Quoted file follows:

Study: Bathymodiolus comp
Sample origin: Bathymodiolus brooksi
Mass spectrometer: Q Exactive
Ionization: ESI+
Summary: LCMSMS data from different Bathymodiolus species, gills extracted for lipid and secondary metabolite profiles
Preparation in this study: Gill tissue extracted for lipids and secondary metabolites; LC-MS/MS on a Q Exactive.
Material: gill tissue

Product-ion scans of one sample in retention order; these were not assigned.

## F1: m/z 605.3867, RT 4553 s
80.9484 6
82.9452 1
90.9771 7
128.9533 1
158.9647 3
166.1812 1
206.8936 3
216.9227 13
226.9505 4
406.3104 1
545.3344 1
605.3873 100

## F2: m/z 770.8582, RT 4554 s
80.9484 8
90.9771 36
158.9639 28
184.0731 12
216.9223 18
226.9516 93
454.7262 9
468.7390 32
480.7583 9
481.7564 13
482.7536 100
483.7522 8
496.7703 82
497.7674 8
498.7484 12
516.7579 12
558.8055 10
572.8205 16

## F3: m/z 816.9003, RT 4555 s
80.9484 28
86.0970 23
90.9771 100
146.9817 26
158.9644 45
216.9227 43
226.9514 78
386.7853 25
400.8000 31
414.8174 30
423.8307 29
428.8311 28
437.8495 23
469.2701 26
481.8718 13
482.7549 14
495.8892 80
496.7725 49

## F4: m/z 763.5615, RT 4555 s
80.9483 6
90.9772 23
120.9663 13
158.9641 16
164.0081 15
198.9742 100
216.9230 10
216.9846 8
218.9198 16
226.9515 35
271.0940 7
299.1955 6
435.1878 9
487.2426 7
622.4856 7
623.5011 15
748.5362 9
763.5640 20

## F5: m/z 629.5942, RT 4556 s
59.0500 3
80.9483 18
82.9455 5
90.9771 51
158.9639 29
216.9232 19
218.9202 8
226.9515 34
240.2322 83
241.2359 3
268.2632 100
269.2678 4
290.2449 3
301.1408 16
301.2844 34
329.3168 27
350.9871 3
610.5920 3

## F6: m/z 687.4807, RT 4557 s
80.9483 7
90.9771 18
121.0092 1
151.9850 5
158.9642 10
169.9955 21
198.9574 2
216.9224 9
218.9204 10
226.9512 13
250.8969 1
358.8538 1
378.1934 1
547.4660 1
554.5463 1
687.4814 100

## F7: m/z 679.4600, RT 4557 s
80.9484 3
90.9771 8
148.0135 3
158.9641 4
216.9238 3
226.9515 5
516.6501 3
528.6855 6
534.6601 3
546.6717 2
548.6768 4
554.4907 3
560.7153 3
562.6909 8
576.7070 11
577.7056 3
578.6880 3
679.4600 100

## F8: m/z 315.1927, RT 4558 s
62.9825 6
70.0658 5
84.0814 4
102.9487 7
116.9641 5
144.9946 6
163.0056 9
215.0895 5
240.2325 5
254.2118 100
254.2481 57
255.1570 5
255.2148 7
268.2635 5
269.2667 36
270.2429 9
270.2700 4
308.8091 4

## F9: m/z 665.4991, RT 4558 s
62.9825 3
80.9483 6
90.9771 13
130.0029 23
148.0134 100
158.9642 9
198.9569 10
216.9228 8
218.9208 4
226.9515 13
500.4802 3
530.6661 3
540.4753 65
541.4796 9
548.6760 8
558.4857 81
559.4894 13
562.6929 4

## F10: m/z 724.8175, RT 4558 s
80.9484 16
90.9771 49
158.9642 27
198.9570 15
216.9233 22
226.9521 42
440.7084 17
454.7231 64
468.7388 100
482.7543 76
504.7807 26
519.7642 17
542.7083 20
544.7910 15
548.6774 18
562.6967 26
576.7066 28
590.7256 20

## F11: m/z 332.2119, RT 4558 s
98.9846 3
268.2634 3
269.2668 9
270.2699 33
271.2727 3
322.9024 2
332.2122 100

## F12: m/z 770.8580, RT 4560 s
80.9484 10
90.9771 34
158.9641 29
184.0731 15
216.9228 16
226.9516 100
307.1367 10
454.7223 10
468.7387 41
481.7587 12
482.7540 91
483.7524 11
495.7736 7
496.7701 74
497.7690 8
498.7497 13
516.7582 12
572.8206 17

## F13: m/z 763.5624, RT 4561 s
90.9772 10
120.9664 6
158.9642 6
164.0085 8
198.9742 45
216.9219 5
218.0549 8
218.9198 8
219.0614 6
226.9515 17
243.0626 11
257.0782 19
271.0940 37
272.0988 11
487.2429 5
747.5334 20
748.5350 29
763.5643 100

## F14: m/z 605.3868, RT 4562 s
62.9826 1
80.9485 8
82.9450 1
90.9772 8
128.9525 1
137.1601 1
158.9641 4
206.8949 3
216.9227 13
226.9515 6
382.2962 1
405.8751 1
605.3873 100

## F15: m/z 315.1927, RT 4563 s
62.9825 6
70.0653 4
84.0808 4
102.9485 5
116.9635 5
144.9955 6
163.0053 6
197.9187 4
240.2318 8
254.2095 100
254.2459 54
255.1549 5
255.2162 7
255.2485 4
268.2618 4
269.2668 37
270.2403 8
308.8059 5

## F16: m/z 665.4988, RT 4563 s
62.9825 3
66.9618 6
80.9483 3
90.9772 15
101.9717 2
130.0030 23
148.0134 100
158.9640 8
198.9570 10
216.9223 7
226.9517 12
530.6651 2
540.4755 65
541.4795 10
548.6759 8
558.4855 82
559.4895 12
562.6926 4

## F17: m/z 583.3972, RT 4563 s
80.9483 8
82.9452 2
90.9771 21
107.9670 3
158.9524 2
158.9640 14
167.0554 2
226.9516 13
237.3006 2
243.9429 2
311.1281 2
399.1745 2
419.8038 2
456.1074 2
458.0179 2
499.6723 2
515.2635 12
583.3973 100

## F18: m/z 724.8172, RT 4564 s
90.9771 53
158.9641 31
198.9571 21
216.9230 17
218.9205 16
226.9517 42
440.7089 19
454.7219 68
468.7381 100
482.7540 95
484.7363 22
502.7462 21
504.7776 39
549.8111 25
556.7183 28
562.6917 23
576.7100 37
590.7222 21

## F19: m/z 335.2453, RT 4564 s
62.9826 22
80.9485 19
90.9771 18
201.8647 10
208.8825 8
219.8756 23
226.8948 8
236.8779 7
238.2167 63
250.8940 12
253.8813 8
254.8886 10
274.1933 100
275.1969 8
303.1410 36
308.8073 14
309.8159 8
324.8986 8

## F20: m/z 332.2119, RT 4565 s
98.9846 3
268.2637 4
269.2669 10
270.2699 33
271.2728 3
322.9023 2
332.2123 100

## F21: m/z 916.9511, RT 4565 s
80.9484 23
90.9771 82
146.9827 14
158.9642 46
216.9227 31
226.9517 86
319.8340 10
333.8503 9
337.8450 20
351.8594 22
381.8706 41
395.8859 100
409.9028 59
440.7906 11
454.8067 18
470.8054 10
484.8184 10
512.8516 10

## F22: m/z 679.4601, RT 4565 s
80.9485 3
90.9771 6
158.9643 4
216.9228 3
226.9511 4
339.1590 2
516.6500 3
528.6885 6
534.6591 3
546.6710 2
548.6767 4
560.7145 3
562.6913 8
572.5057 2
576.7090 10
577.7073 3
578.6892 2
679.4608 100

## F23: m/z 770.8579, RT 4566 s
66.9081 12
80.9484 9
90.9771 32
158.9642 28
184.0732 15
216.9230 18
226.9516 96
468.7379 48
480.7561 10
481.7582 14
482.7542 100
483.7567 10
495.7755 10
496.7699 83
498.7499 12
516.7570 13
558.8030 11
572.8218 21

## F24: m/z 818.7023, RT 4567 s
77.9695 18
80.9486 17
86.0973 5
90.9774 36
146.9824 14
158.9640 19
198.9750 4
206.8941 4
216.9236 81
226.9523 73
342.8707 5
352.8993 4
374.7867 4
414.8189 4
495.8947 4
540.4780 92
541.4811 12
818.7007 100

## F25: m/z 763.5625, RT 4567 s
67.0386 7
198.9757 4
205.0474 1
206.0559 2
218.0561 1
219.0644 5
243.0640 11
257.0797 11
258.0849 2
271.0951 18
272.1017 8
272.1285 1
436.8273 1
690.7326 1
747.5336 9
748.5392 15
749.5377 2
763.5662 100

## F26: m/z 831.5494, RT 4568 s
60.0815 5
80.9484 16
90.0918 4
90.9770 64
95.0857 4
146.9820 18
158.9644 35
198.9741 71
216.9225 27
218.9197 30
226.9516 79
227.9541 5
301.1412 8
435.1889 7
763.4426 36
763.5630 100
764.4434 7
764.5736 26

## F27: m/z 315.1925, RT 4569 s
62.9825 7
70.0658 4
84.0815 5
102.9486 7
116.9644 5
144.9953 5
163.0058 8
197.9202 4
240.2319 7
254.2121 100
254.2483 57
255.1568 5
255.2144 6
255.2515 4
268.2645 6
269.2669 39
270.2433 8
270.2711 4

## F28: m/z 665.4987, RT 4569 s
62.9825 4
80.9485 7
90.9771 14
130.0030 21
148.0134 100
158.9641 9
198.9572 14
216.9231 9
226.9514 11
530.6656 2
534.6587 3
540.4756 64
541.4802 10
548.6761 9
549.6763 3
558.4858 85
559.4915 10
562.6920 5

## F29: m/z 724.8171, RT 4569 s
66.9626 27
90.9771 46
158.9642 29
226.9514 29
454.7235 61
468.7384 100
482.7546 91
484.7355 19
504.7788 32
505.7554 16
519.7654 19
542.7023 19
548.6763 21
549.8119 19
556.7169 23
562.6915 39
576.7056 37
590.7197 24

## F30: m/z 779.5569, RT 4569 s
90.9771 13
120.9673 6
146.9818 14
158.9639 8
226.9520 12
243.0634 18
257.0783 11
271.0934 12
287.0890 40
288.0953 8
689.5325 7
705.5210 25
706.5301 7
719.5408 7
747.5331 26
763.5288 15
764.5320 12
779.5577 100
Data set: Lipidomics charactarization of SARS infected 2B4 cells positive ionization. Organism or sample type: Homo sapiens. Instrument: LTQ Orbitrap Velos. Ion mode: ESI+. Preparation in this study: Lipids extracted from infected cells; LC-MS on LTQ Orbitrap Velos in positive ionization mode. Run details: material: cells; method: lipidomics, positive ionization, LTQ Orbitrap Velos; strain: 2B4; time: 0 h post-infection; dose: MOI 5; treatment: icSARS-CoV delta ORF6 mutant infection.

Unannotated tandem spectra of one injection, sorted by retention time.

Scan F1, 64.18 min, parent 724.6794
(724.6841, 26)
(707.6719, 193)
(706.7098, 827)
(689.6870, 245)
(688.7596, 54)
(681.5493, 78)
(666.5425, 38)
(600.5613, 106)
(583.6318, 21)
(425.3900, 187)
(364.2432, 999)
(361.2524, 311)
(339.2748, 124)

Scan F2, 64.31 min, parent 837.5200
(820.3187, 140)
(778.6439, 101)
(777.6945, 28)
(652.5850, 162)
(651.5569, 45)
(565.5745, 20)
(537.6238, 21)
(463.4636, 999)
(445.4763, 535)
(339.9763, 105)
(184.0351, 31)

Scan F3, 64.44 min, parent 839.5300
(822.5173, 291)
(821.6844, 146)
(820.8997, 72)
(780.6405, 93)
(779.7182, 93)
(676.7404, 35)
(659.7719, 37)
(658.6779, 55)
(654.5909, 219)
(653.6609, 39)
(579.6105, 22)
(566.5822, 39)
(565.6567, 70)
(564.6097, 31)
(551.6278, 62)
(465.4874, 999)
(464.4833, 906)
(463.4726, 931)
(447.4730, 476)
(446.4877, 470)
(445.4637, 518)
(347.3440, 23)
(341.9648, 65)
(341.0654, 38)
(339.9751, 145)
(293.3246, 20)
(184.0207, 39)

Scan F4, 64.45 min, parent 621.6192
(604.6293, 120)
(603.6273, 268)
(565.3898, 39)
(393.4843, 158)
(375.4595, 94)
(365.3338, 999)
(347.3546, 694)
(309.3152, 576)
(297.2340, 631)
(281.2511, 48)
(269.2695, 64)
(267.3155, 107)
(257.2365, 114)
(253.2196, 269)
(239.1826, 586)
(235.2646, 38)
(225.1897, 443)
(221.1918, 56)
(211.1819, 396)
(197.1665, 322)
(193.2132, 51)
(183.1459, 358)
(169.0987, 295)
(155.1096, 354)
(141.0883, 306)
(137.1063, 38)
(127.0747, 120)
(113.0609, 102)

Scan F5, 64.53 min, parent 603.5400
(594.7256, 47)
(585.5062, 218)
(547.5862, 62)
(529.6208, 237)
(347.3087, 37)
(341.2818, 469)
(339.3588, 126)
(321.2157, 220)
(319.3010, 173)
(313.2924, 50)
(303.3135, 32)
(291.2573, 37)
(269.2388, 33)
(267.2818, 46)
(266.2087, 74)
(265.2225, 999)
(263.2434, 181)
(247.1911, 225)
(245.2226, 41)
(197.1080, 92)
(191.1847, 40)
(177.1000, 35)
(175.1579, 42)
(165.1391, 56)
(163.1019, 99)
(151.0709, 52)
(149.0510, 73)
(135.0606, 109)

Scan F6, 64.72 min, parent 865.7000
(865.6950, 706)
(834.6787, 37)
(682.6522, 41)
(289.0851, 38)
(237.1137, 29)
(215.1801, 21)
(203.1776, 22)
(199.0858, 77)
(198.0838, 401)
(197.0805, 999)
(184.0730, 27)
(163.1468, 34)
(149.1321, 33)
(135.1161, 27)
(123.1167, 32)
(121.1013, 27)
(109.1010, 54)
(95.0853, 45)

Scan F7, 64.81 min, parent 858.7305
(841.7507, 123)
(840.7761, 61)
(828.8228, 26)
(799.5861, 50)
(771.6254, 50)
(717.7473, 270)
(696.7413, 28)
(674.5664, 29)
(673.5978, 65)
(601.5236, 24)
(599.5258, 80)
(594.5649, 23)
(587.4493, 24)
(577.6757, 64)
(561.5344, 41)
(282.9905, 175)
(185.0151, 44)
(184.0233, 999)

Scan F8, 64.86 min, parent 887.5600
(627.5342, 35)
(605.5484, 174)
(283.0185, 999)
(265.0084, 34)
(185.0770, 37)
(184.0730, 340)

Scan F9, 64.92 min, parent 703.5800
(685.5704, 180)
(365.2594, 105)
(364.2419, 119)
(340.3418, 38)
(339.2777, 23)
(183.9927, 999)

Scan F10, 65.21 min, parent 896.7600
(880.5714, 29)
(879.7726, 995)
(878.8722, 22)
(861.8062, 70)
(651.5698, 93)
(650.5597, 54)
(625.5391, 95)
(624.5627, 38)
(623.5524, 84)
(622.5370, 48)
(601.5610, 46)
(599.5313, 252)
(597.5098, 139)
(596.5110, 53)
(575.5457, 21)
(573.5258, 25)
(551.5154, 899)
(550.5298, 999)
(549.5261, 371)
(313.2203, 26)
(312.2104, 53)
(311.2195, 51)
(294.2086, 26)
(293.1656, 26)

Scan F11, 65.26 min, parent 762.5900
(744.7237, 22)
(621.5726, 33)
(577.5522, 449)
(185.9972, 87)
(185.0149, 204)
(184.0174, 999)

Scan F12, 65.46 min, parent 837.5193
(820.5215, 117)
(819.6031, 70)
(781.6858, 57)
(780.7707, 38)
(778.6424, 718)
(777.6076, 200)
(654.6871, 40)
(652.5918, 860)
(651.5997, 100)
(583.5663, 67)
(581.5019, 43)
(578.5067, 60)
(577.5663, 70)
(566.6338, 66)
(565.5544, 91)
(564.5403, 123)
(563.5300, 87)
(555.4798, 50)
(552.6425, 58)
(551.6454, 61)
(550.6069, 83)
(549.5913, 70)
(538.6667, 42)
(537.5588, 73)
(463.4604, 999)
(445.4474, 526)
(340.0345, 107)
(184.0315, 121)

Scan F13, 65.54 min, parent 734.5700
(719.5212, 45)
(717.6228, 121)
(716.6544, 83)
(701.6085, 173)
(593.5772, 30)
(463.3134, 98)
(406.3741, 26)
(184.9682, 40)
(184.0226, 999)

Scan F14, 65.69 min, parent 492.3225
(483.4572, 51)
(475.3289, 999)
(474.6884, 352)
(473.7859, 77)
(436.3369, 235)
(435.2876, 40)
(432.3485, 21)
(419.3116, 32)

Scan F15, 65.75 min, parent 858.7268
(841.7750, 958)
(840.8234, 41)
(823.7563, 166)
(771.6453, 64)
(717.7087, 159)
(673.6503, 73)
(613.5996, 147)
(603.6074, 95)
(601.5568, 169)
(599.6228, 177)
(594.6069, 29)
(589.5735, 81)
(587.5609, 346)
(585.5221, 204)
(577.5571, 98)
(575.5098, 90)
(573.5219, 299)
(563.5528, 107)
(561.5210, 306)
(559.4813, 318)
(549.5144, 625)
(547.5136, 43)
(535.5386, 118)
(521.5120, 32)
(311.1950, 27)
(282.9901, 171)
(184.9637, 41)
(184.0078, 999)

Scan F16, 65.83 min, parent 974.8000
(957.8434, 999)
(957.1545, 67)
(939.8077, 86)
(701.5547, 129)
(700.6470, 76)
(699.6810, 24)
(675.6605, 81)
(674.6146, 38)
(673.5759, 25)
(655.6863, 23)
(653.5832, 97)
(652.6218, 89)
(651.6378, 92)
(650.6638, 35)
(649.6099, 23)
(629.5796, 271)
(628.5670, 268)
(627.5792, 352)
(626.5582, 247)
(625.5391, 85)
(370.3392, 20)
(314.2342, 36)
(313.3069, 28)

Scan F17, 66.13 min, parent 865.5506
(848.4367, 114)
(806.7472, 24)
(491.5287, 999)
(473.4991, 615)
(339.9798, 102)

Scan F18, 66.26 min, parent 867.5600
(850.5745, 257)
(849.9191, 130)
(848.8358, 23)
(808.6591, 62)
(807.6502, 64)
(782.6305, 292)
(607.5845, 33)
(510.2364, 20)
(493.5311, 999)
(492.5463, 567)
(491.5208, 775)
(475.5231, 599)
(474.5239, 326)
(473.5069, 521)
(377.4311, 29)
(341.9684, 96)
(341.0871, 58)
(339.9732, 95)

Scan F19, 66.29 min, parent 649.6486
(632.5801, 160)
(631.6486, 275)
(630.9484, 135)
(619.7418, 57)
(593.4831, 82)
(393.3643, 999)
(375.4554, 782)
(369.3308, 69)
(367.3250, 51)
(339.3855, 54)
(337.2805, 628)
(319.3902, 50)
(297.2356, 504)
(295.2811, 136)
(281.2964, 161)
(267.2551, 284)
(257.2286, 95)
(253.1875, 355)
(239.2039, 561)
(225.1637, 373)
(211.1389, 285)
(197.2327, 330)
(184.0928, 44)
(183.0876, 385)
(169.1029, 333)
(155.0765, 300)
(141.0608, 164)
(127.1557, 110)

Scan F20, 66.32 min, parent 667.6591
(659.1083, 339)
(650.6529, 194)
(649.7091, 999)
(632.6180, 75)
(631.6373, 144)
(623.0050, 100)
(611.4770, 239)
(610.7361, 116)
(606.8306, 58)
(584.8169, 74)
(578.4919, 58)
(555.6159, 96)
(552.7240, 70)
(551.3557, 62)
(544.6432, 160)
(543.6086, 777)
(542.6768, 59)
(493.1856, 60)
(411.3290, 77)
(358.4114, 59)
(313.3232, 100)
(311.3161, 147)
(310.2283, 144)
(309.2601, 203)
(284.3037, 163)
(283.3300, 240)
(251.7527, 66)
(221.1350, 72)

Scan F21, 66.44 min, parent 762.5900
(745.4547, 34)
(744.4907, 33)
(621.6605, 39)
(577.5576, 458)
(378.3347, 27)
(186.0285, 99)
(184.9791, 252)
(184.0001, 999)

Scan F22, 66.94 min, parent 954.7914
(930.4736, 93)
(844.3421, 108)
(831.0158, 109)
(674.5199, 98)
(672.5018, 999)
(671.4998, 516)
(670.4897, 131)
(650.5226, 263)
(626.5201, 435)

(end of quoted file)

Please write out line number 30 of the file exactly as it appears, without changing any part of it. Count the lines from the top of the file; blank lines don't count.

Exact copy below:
468.7390 32